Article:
Allegations of gluten intolerance caused by “changes” in modern wheat, not science-based
Some are calling modern wheat a “Frankengrain” to be absolutely shunned.
But researchers in Canada say that claims that modern wheat causes gluten intolerance because their protein content has been altered, simply have no basis in fact.
Ravi Chibbar supervised the extensive study involving a wide variety of ancestral heritage and modern strains of wheat. He is a professor and Canada Research Chair in molecular biology for crop quality in the Department of Plant Sciences at the University of SaskatchewanListen
The results of the research was published in the peer-reviewed science journal Cereal Chemistry is called; “Genetic gains in agronomic and selected end-use quality traits over a century of plant breeding of Canada Western Red Spring Wheat” , with additional results presented at the Canadian Nutrition Society meeting held at Winnipeg, May 28 – 30, 2015.
The long term research began in 1989 in a study of wheat varieties planted in North America since the 1800’s The goal then was to catalogue improvements in yield and in time needed from planting to harvest in varieties dating from the 1860’s when settlers began to plant Ontario-originated Red Fife wheat on freshly broken ground.
However, in 2011, an American cardiologist, Dr William Davis, published “Wheat Belly”, a best-seller claiming that wheat, the key ingredient in bread, cookies and noodles, has been altered over time. He claimed modern wheat is causing sickness and should be rigourously avoided.
Davis’ website claims modern wheat is a “Frankengrain” and that wheat, “has exerted more harm than any foreign terrorist group can inflict.”
With repeated media stories claiming wheat was altered with high starch and protein levels and should not be eaten, professor Chibbar and his team added another aspect to their research comparing older varieties’ nutritional composition against “modern” Canada Western Red Spring varieties (CWRS).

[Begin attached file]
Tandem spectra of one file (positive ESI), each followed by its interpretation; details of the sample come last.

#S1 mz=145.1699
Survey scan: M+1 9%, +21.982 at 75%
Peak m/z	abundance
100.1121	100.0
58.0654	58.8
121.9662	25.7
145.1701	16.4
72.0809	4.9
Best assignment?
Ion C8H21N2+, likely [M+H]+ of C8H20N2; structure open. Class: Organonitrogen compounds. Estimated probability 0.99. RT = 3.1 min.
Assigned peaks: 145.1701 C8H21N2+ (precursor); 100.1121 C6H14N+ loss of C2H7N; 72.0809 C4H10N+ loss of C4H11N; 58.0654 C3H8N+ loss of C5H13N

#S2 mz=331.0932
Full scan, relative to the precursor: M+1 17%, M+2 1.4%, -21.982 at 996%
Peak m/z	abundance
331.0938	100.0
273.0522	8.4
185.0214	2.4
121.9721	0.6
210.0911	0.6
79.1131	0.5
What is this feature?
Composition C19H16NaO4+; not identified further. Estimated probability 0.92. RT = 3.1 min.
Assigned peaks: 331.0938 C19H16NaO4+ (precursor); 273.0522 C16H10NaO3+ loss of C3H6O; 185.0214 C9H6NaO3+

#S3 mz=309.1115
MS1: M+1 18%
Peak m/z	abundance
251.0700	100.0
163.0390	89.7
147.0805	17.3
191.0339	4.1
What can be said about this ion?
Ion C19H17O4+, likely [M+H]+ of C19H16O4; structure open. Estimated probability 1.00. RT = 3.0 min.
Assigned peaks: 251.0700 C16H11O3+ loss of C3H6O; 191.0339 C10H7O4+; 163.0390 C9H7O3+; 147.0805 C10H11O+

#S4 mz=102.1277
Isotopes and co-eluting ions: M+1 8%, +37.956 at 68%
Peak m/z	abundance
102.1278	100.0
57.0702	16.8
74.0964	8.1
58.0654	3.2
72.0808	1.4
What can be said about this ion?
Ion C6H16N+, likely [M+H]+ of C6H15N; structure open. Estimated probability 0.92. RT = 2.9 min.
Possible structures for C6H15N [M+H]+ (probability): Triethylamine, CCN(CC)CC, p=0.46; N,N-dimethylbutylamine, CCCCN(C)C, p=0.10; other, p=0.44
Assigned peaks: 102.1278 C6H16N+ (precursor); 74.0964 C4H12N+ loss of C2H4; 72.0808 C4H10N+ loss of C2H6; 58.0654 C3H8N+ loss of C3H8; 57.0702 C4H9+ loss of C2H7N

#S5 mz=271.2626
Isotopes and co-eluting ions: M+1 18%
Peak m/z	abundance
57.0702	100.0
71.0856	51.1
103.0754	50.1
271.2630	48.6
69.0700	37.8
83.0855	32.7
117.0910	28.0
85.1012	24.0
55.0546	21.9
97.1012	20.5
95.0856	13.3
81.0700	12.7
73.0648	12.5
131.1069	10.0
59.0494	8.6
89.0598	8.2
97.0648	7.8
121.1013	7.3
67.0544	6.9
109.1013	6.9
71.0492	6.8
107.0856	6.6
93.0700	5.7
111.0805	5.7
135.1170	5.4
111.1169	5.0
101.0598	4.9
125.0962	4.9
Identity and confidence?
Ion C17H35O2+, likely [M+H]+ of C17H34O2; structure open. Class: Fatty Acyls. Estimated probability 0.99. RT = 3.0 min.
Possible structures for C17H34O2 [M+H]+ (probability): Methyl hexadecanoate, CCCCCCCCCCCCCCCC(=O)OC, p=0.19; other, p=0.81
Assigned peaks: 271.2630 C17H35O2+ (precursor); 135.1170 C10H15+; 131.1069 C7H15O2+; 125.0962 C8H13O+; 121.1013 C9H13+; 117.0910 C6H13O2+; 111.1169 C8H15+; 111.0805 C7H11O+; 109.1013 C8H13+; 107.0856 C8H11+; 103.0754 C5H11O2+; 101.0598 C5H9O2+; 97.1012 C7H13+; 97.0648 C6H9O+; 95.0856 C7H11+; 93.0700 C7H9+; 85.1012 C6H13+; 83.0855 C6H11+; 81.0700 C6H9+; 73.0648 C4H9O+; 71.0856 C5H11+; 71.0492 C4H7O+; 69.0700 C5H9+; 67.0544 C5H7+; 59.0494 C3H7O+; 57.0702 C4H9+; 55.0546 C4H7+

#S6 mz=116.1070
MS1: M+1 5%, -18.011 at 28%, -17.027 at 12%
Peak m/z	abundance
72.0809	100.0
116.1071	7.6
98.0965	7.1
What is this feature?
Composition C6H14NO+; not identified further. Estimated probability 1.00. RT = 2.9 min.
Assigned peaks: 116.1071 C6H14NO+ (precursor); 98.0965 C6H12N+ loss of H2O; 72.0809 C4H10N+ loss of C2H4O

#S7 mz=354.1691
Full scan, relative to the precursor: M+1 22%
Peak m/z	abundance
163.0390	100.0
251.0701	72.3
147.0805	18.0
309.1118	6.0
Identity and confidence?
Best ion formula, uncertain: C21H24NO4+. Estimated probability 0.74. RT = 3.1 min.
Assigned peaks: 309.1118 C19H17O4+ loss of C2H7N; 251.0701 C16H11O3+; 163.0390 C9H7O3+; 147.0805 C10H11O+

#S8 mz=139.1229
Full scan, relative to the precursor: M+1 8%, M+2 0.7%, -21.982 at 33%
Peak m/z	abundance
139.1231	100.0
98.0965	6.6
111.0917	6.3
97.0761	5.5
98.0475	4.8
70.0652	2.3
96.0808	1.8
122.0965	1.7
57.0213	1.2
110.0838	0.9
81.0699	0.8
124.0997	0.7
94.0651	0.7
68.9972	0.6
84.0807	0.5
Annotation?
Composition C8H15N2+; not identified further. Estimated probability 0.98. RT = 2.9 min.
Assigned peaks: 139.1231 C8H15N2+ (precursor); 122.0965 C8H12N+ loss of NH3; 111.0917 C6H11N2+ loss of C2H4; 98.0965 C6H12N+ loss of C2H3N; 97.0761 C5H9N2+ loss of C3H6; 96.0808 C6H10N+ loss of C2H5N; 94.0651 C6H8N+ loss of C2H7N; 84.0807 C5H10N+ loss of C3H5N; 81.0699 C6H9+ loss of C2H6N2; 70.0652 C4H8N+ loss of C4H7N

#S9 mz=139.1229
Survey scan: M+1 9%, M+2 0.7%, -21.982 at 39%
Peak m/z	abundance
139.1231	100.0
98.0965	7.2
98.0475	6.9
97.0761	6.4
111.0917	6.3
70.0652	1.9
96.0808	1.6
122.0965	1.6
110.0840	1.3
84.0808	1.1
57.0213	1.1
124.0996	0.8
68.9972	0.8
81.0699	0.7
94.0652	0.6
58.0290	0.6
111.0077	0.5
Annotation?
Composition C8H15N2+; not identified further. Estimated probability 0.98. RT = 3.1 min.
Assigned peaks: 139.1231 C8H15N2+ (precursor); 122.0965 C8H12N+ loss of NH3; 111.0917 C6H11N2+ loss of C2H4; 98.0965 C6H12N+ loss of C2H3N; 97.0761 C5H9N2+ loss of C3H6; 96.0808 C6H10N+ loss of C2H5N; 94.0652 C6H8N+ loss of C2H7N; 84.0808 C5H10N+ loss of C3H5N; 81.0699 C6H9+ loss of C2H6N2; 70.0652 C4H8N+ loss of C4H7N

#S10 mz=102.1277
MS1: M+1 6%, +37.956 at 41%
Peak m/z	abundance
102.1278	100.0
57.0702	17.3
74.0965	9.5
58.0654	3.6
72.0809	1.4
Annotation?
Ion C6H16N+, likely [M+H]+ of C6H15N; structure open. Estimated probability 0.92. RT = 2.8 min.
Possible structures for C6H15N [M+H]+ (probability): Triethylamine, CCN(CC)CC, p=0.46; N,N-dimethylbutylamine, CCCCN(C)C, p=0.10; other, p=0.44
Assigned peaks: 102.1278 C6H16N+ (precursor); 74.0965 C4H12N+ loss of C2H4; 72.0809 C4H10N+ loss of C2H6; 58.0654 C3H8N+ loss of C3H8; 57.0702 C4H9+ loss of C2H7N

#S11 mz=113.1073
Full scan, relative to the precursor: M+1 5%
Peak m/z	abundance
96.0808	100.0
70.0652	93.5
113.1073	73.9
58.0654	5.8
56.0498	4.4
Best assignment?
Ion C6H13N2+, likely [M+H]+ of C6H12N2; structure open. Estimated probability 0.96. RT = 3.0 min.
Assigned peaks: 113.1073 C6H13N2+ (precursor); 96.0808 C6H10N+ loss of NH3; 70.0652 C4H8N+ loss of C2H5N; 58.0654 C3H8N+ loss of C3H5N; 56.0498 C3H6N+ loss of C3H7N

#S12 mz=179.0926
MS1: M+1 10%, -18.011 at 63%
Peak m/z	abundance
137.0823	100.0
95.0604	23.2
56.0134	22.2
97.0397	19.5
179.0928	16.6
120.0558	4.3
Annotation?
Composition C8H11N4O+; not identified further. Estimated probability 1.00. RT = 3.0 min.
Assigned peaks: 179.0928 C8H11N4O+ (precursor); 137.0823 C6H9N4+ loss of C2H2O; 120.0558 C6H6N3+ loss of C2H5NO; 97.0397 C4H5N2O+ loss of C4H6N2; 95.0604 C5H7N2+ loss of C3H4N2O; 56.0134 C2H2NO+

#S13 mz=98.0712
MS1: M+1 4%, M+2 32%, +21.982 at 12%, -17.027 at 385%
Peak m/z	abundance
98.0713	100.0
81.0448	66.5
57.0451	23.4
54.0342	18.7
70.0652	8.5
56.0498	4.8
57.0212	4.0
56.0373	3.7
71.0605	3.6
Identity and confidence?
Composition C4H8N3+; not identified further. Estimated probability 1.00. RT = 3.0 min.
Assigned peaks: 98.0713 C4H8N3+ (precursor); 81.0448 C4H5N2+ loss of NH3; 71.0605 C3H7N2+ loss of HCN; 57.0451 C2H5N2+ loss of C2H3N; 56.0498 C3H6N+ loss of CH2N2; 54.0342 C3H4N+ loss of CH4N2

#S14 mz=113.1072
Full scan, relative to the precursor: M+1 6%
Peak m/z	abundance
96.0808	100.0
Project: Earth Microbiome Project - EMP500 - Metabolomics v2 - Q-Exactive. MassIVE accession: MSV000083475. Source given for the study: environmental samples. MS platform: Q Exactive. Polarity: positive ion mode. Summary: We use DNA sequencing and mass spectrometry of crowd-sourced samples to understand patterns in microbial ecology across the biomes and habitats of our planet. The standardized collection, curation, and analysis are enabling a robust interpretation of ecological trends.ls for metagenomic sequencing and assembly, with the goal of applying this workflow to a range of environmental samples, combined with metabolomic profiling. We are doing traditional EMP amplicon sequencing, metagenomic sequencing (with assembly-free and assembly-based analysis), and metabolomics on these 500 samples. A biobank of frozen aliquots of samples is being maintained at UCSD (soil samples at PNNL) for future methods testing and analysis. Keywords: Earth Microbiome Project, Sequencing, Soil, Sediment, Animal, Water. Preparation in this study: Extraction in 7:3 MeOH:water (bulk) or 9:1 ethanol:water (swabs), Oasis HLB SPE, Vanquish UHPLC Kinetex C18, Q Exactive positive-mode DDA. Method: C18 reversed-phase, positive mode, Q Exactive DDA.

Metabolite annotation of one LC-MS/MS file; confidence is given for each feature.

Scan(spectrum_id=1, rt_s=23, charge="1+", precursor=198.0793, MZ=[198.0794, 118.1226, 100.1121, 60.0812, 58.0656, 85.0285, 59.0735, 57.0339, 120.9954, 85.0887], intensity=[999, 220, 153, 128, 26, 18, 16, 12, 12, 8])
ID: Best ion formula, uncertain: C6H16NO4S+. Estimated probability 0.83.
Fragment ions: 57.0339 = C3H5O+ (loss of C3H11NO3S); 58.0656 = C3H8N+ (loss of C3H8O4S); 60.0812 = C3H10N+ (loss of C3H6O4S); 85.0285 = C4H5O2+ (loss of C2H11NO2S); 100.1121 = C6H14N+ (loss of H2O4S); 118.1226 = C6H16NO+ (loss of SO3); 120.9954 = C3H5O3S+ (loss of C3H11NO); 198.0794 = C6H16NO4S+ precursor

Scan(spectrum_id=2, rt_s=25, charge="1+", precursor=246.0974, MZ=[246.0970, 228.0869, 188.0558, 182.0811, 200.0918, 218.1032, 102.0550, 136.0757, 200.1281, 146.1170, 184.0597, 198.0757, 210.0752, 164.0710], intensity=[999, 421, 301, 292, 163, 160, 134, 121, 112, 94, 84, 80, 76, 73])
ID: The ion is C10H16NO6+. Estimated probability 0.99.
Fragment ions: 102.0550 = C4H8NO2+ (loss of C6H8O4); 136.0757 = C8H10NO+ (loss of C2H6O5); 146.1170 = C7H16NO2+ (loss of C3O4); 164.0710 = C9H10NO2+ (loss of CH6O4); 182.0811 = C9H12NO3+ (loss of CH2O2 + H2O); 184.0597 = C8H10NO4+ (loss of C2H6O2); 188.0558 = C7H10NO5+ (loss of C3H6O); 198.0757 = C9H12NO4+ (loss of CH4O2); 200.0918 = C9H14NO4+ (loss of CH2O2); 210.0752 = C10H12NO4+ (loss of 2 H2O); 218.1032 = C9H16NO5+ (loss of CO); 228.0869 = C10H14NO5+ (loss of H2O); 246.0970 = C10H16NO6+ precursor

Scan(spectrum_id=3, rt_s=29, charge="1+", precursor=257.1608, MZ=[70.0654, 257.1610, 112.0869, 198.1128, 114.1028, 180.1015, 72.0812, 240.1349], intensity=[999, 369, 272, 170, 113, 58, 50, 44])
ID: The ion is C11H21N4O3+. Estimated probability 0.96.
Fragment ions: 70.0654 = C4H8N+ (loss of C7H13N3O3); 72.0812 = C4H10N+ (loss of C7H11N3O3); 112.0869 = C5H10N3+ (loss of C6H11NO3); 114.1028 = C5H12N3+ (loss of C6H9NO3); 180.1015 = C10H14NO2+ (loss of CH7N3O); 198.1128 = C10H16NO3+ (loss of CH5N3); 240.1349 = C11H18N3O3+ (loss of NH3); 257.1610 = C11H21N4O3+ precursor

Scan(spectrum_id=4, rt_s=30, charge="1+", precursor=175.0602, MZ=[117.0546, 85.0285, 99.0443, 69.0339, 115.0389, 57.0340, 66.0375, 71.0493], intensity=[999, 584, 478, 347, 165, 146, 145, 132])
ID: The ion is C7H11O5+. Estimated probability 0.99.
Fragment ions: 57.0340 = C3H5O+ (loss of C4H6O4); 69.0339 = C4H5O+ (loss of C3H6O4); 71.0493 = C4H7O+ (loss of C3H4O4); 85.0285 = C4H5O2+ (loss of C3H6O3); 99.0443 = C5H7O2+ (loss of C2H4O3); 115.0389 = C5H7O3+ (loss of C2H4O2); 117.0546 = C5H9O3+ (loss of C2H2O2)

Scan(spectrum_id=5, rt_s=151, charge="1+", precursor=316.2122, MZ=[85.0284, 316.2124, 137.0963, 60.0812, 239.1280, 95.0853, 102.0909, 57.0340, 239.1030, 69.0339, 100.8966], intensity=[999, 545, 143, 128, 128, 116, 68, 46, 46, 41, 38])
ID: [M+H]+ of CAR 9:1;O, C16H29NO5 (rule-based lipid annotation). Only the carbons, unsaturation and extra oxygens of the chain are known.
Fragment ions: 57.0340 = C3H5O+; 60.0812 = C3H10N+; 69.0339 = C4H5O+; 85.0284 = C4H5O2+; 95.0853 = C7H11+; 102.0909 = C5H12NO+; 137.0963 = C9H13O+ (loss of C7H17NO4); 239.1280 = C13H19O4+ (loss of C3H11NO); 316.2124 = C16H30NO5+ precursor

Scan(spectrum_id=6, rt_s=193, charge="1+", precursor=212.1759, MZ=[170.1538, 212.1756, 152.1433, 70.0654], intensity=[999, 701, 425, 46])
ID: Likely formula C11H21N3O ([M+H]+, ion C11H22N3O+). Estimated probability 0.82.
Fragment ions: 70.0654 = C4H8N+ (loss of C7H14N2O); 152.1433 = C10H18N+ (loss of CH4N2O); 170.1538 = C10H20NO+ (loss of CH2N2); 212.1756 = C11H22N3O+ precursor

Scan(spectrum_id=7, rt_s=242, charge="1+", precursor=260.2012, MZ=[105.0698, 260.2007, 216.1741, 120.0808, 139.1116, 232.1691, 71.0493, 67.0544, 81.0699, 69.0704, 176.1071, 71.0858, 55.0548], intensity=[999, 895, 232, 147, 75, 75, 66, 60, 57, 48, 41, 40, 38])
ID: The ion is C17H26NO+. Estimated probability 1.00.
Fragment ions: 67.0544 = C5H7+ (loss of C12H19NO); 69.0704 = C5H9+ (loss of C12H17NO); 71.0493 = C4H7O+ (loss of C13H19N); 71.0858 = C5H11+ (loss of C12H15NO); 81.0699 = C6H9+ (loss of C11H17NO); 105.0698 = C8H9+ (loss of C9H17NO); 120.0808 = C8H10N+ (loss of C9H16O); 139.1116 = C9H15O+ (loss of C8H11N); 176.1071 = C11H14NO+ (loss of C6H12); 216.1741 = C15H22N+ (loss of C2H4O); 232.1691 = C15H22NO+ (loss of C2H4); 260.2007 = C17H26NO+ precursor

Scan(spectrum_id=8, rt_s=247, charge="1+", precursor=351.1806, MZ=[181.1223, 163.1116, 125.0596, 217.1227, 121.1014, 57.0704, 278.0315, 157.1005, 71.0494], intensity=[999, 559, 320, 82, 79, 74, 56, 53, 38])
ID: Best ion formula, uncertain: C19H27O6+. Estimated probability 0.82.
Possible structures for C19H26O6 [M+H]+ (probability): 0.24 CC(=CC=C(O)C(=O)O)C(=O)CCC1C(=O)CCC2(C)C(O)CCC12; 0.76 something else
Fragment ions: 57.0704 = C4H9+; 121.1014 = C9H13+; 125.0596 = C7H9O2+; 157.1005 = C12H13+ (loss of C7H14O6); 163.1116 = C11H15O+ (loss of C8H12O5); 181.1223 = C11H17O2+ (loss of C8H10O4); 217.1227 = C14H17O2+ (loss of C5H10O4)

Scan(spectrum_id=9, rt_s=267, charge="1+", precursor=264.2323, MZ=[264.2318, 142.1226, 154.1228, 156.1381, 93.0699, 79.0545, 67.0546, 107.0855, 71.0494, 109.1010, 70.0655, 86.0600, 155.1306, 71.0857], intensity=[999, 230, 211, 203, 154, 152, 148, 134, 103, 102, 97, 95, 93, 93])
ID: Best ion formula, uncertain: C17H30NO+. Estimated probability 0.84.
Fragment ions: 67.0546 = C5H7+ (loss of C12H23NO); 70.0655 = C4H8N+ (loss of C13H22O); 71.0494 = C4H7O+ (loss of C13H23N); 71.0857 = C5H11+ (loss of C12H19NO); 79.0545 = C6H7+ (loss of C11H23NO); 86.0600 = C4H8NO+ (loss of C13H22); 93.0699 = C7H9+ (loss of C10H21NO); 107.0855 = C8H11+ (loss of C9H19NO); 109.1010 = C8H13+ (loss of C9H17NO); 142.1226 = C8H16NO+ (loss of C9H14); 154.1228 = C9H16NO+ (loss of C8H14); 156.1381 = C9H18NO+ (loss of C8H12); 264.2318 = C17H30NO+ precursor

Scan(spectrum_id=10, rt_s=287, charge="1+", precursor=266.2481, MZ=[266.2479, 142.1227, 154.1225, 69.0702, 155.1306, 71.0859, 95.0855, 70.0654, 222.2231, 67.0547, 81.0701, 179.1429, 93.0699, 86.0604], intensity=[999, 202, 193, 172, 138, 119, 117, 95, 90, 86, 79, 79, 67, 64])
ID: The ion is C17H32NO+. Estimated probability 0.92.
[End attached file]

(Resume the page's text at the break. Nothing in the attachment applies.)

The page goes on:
The research involved 24 replicated trials over 19 years in fields in central Saskatchewan, and seeds from 37 CWRS varieties including representative varieties from each decade. They determined increase in grain yields, days to maturity in which they analyzed concentration of grain proteins and other end-use quality traits.
In addition they analyzed total starch, protein and polymeric proteins (gluten complex) in grains harvested in 2013, and then a verification crop harvested in 2014.
The results showed that grain yields increased over the years and the crop matured earlier the composition of wheat grain remained similar over the years
After analysis, the study showed virtually no change in the grain composition of wheat varieties in more than 100 years, increasing by 0.01 percent per year on average to give 1.0 percent in total over that time. He says there’s certainly nothing to warrant the claims that modern wheat is bad for human health.
Professor Chibbar notes that the US has slightly different varieties of wheat but that a couple of smaller US-based studies showed similar lack of significant change in grain compositiion in varieties studied there. In fact he says some US studies showed a tiny decrease in protein level in modern varieties over ancestral wheat. In any case the major differences in wheat varieties is not so much composition, but increased yield and reduced length of time to mature, or the number of growing days needed to maturity.
Professor Chibbar says wheat is an extremely nutritious grain with minerals, vitamins, fibre, carbohydrates and proteins. He says taking wheat out of your diet will in the long run result in adverse effects on health.